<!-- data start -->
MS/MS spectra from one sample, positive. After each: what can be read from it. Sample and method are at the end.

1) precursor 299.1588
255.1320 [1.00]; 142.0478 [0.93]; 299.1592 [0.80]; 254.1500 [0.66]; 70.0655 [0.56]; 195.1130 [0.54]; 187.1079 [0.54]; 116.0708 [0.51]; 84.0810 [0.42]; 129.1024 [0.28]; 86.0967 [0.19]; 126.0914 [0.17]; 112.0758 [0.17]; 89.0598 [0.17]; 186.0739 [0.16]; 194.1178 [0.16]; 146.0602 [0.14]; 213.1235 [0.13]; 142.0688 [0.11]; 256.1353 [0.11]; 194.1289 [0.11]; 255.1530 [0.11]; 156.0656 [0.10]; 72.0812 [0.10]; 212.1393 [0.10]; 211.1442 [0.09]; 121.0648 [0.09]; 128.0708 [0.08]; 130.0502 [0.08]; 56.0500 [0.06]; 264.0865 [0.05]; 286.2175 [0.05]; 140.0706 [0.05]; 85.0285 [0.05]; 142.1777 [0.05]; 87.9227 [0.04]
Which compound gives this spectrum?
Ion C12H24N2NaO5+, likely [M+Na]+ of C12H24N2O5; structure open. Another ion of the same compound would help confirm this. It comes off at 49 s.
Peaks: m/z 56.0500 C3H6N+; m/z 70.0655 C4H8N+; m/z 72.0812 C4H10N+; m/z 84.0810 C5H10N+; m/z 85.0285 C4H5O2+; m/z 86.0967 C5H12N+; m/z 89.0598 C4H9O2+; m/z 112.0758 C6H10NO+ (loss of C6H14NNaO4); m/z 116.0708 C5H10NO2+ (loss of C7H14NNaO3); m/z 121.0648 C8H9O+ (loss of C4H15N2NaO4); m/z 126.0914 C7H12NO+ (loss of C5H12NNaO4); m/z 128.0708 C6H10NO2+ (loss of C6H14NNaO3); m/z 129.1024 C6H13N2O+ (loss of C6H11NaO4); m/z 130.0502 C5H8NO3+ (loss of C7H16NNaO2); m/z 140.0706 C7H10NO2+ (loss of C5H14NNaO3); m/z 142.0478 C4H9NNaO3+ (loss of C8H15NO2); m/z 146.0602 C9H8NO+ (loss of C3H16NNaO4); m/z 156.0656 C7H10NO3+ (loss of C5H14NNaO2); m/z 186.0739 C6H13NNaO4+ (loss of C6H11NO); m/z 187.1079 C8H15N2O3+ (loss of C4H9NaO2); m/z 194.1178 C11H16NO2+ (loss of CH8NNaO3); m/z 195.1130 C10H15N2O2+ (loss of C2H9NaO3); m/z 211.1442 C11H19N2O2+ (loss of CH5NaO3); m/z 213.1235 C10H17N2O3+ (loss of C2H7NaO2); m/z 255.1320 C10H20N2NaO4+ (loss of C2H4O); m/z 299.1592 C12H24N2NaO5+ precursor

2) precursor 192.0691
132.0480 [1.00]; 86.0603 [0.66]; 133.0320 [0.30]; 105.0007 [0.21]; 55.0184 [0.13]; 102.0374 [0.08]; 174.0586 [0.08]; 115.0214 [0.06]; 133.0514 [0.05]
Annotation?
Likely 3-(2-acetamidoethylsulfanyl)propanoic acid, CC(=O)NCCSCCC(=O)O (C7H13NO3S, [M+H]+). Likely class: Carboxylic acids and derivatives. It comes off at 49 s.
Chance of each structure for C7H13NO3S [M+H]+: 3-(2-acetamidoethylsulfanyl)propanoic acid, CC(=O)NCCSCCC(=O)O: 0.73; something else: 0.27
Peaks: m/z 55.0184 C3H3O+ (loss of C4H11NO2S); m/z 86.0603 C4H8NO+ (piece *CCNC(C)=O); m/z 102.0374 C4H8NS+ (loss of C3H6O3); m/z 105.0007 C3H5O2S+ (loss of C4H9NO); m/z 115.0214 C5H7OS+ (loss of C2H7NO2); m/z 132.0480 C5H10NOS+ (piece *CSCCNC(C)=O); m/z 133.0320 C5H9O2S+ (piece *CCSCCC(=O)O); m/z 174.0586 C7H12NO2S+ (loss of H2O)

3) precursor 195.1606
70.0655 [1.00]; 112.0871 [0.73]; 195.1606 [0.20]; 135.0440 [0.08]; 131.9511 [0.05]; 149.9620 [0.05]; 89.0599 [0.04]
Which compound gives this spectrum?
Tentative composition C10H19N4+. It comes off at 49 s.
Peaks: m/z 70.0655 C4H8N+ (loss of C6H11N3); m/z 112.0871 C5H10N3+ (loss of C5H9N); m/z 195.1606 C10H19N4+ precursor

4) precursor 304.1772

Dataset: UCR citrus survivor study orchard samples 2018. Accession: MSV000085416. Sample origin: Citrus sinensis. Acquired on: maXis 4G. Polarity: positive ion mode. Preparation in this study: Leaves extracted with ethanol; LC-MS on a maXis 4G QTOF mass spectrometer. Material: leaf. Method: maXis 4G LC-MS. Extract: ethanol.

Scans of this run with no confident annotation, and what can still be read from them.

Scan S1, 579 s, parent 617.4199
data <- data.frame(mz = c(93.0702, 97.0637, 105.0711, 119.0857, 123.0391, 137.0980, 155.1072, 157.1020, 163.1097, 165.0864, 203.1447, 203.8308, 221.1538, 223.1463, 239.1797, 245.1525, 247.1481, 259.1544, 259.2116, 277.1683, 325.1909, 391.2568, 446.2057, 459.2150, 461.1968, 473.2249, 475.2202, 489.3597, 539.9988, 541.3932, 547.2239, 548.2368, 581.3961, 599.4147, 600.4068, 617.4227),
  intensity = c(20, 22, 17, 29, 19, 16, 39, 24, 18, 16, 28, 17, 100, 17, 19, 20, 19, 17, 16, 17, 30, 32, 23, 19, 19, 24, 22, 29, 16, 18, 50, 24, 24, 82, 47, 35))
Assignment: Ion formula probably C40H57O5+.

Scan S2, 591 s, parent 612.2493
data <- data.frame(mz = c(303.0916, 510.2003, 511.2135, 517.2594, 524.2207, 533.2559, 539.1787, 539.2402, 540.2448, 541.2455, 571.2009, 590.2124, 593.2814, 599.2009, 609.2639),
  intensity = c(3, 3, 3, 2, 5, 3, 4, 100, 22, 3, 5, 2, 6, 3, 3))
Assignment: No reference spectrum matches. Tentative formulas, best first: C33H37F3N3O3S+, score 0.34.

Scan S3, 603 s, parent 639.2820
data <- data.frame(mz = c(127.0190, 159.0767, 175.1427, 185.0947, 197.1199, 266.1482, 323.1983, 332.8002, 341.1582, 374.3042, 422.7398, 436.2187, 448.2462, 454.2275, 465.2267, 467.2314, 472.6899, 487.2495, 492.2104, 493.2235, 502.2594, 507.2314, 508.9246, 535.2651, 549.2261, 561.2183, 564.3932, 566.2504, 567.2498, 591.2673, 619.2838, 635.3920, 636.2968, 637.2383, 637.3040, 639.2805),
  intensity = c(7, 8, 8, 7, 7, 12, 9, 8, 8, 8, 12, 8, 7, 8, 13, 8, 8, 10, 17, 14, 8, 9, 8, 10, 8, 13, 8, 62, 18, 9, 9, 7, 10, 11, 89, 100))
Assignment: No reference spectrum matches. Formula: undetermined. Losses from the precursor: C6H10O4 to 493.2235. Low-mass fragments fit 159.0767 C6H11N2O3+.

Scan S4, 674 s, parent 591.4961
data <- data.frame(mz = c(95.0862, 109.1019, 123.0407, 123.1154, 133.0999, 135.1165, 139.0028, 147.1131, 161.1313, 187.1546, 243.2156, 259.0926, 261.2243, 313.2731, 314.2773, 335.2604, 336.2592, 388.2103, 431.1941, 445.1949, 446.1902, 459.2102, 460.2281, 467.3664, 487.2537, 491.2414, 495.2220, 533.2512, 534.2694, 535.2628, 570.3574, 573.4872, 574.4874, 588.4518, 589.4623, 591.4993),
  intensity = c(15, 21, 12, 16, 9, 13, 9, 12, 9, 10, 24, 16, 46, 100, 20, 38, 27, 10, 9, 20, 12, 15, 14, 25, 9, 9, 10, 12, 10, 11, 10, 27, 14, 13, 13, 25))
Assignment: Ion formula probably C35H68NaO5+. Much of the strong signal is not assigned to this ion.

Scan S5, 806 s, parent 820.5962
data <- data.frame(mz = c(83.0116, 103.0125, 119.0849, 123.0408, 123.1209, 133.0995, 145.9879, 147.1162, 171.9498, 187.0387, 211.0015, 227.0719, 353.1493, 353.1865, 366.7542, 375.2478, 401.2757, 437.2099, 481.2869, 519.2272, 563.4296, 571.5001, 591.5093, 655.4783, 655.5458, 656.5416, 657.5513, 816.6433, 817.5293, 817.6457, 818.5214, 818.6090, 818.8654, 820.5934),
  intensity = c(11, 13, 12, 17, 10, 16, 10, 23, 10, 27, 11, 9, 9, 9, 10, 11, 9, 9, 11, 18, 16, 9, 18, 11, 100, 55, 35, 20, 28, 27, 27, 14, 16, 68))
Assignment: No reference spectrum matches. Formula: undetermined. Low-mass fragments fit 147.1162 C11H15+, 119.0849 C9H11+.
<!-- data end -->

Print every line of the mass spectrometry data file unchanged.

MS/MS spectra from one sample, positive. After each: what can be read from it. Sample and method are at the end.

1) precursor 299.1588
255.1320 [1.00]; 142.0478 [0.93]; 299.1592 [0.80]; 254.1500 [0.66]; 70.0655 [0.56]; 195.1130 [0.54]; 187.1079 [0.54]; 116.0708 [0.51]; 84.0810 [0.42]; 129.1024 [0.28]; 86.0967 [0.19]; 126.0914 [0.17]; 112.0758 [0.17]; 89.0598 [0.17]; 186.0739 [0.16]; 194.1178 [0.16]; 146.0602 [0.14]; 213.1235 [0.13]; 142.0688 [0.11]; 256.1353 [0.11]; 194.1289 [0.11]; 255.1530 [0.11]; 156.0656 [0.10]; 72.0812 [0.10]; 212.1393 [0.10]; 211.1442 [0.09]; 121.0648 [0.09]; 128.0708 [0.08]; 130.0502 [0.08]; 56.0500 [0.06]; 264.0865 [0.05]; 286.2175 [0.05]; 140.0706 [0.05]; 85.0285 [0.05]; 142.1777 [0.05]; 87.9227 [0.04]
Which compound gives this spectrum?
Ion C12H24N2NaO5+, likely [M+Na]+ of C12H24N2O5; structure open. Another ion of the same compound would help confirm this. It comes off at 49 s.
Peaks: m/z 56.0500 C3H6N+; m/z 70.0655 C4H8N+; m/z 72.0812 C4H10N+; m/z 84.0810 C5H10N+; m/z 85.0285 C4H5O2+; m/z 86.0967 C5H12N+; m/z 89.0598 C4H9O2+; m/z 112.0758 C6H10NO+ (loss of C6H14NNaO4); m/z 116.0708 C5H10NO2+ (loss of C7H14NNaO3); m/z 121.0648 C8H9O+ (loss of C4H15N2NaO4); m/z 126.0914 C7H12NO+ (loss of C5H12NNaO4); m/z 128.0708 C6H10NO2+ (loss of C6H14NNaO3); m/z 129.1024 C6H13N2O+ (loss of C6H11NaO4); m/z 130.0502 C5H8NO3+ (loss of C7H16NNaO2); m/z 140.0706 C7H10NO2+ (loss of C5H14NNaO3); m/z 142.0478 C4H9NNaO3+ (loss of C8H15NO2); m/z 146.0602 C9H8NO+ (loss of C3H16NNaO4); m/z 156.0656 C7H10NO3+ (loss of C5H14NNaO2); m/z 186.0739 C6H13NNaO4+ (loss of C6H11NO); m/z 187.1079 C8H15N2O3+ (loss of C4H9NaO2); m/z 194.1178 C11H16NO2+ (loss of CH8NNaO3); m/z 195.1130 C10H15N2O2+ (loss of C2H9NaO3); m/z 211.1442 C11H19N2O2+ (loss of CH5NaO3); m/z 213.1235 C10H17N2O3+ (loss of C2H7NaO2); m/z 255.1320 C10H20N2NaO4+ (loss of C2H4O); m/z 299.1592 C12H24N2NaO5+ precursor

2) precursor 192.0691
132.0480 [1.00]; 86.0603 [0.66]; 133.0320 [0.30]; 105.0007 [0.21]; 55.0184 [0.13]; 102.0374 [0.08]; 174.0586 [0.08]; 115.0214 [0.06]; 133.0514 [0.05]
Annotation?
Likely 3-(2-acetamidoethylsulfanyl)propanoic acid, CC(=O)NCCSCCC(=O)O (C7H13NO3S, [M+H]+). Likely class: Carboxylic acids and derivatives. It comes off at 49 s.
Chance of each structure for C7H13NO3S [M+H]+: 3-(2-acetamidoethylsulfanyl)propanoic acid, CC(=O)NCCSCCC(=O)O: 0.73; something else: 0.27
Peaks: m/z 55.0184 C3H3O+ (loss of C4H11NO2S); m/z 86.0603 C4H8NO+ (piece *CCNC(C)=O); m/z 102.0374 C4H8NS+ (loss of C3H6O3); m/z 105.0007 C3H5O2S+ (loss of C4H9NO); m/z 115.0214 C5H7OS+ (loss of C2H7NO2); m/z 132.0480 C5H10NOS+ (piece *CSCCNC(C)=O); m/z 133.0320 C5H9O2S+ (piece *CCSCCC(=O)O); m/z 174.0586 C7H12NO2S+ (loss of H2O)

3) precursor 195.1606
70.0655 [1.00]; 112.0871 [0.73]; 195.1606 [0.20]; 135.0440 [0.08]; 131.9511 [0.05]; 149.9620 [0.05]; 89.0599 [0.04]
Which compound gives this spectrum?
Tentative composition C10H19N4+. It comes off at 49 s.
Peaks: m/z 70.0655 C4H8N+ (loss of C6H11N3); m/z 112.0871 C5H10N3+ (loss of C5H9N); m/z 195.1606 C10H19N4+ precursor

4) precursor 304.1772

Dataset: UCR citrus survivor study orchard samples 2018. Accession: MSV000085416. Sample origin: Citrus sinensis. Acquired on: maXis 4G. Polarity: positive ion mode. Preparation in this study: Leaves extracted with ethanol; LC-MS on a maXis 4G QTOF mass spectrometer. Material: leaf. Method: maXis 4G LC-MS. Extract: ethanol.

Scans of this run with no confident annotation, and what can still be read from them.

Scan S1, 579 s, parent 617.4199
data <- data.frame(mz = c(93.0702, 97.0637, 105.0711, 119.0857, 123.0391, 137.0980, 155.1072, 157.1020, 163.1097, 165.0864, 203.1447, 203.8308, 221.1538, 223.1463, 239.1797, 245.1525, 247.1481, 259.1544, 259.2116, 277.1683, 325.1909, 391.2568, 446.2057, 459.2150, 461.1968, 473.2249, 475.2202, 489.3597, 539.9988, 541.3932, 547.2239, 548.2368, 581.3961, 599.4147, 600.4068, 617.4227),
  intensity = c(20, 22, 17, 29, 19, 16, 39, 24, 18, 16, 28, 17, 100, 17, 19, 20, 19, 17, 16, 17, 30, 32, 23, 19, 19, 24, 22, 29, 16, 18, 50, 24, 24, 82, 47, 35))
Assignment: Ion formula probably C40H57O5+.

Scan S2, 591 s, parent 612.2493
data <- data.frame(mz = c(303.0916, 510.2003, 511.2135, 517.2594, 524.2207, 533.2559, 539.1787, 539.2402, 540.2448, 541.2455, 571.2009, 590.2124, 593.2814, 599.2009, 609.2639),
  intensity = c(3, 3, 3, 2, 5, 3, 4, 100, 22, 3, 5, 2, 6, 3, 3))
Assignment: No reference spectrum matches. Tentative formulas, best first: C33H37F3N3O3S+, score 0.34.

Scan S3, 603 s, parent 639.2820
data <- data.frame(mz = c(127.0190, 159.0767, 175.1427, 185.0947, 197.1199, 266.1482, 323.1983, 332.8002, 341.1582, 374.3042, 422.7398, 436.2187, 448.2462, 454.2275, 465.2267, 467.2314, 472.6899, 487.2495, 492.2104, 493.2235, 502.2594, 507.2314, 508.9246, 535.2651, 549.2261, 561.2183, 564.3932, 566.2504, 567.2498, 591.2673, 619.2838, 635.3920, 636.2968, 637.2383, 637.3040, 639.2805),
  intensity = c(7, 8, 8, 7, 7, 12, 9, 8, 8, 8, 12, 8, 7, 8, 13, 8, 8, 10, 17, 14, 8, 9, 8, 10, 8, 13, 8, 62, 18, 9, 9, 7, 10, 11, 89, 100))
Assignment: No reference spectrum matches. Formula: undetermined. Losses from the precursor: C6H10O4 to 493.2235. Low-mass fragments fit 159.0767 C6H11N2O3+.

Scan S4, 674 s, parent 591.4961
data <- data.frame(mz = c(95.0862, 109.1019, 123.0407, 123.1154, 133.0999, 135.1165, 139.0028, 147.1131, 161.1313, 187.1546, 243.2156, 259.0926, 261.2243, 313.2731, 314.2773, 335.2604, 336.2592, 388.2103, 431.1941, 445.1949, 446.1902, 459.2102, 460.2281, 467.3664, 487.2537, 491.2414, 495.2220, 533.2512, 534.2694, 535.2628, 570.3574, 573.4872, 574.4874, 588.4518, 589.4623, 591.4993),
  intensity = c(15, 21, 12, 16, 9, 13, 9, 12, 9, 10, 24, 16, 46, 100, 20, 38, 27, 10, 9, 20, 12, 15, 14, 25, 9, 9, 10, 12, 10, 11, 10, 27, 14, 13, 13, 25))
Assignment: Ion formula probably C35H68NaO5+. Much of the strong signal is not assigned to this ion.

Scan S5, 806 s, parent 820.5962
data <- data.frame(mz = c(83.0116, 103.0125, 119.0849, 123.0408, 123.1209, 133.0995, 145.9879, 147.1162, 171.9498, 187.0387, 211.0015, 227.0719, 353.1493, 353.1865, 366.7542, 375.2478, 401.2757, 437.2099, 481.2869, 519.2272, 563.4296, 571.5001, 591.5093, 655.4783, 655.5458, 656.5416, 657.5513, 816.6433, 817.5293, 817.6457, 818.5214, 818.6090, 818.8654, 820.5934),
  intensity = c(11, 13, 12, 17, 10, 16, 10, 23, 10, 27, 11, 9, 9, 9, 10, 11, 9, 9, 11, 18, 16, 9, 18, 11, 100, 55, 35, 20, 28, 27, 27, 14, 16, 68))
Assignment: No reference spectrum matches. Formula: undetermined. Low-mass fragments fit 147.1162 C11H15+, 119.0849 C9H11+.